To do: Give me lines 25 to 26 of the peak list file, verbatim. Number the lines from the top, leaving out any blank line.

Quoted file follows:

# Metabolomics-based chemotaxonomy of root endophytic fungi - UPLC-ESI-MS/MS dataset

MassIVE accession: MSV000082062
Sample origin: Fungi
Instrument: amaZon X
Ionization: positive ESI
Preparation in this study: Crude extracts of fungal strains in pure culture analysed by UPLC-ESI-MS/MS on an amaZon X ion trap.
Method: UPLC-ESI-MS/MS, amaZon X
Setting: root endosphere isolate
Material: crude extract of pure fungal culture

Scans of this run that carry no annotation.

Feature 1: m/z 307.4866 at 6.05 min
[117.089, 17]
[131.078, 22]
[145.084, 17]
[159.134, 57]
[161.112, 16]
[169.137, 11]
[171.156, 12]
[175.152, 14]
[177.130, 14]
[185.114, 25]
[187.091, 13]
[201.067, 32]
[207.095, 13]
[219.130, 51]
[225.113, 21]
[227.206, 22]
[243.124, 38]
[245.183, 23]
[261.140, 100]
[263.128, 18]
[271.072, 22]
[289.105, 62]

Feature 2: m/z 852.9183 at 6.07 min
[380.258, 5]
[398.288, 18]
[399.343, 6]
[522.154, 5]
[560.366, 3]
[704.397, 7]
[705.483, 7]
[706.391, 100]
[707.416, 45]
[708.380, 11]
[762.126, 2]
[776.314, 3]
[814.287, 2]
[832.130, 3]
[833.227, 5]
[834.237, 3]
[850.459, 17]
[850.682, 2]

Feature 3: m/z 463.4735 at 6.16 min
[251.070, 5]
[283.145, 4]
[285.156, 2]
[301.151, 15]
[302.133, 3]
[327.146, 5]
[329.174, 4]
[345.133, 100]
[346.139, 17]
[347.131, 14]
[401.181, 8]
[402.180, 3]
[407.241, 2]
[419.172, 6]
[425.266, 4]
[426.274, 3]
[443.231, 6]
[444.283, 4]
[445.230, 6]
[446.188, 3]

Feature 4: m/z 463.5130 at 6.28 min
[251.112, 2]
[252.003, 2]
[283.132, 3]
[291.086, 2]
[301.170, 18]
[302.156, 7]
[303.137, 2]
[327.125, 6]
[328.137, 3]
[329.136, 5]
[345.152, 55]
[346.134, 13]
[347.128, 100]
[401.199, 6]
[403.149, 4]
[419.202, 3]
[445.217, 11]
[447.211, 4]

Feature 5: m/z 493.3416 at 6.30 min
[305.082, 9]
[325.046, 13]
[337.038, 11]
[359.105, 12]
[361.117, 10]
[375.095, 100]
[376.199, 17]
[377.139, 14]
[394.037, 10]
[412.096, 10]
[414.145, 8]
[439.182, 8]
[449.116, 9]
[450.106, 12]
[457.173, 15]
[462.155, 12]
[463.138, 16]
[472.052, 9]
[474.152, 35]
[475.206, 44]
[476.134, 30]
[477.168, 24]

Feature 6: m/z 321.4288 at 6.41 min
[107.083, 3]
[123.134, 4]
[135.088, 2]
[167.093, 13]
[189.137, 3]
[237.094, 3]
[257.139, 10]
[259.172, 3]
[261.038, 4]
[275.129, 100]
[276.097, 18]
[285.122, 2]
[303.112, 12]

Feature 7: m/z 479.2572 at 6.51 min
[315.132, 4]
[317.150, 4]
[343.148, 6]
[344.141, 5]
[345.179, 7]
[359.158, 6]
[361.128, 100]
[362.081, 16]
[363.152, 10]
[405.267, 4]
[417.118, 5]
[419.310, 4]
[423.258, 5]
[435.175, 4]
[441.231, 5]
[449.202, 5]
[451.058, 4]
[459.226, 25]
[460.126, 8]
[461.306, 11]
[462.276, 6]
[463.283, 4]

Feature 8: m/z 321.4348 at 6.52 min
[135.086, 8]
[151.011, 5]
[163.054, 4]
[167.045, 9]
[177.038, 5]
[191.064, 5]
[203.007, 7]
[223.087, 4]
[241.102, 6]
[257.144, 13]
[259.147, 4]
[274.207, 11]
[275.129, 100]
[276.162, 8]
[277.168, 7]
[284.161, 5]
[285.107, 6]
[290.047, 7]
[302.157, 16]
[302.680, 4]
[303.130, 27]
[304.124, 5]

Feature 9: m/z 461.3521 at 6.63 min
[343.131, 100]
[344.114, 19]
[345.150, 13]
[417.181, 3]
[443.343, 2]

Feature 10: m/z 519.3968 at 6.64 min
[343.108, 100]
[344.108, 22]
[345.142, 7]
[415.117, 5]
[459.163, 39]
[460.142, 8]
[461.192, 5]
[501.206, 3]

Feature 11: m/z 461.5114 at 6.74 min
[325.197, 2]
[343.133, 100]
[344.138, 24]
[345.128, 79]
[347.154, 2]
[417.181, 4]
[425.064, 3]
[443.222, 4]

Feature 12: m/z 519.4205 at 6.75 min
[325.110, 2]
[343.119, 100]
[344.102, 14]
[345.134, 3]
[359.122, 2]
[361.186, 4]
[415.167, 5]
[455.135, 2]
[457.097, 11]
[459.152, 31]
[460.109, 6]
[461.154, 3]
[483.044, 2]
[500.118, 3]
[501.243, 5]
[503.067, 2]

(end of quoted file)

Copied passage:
[219.130, 51]
[225.113, 21]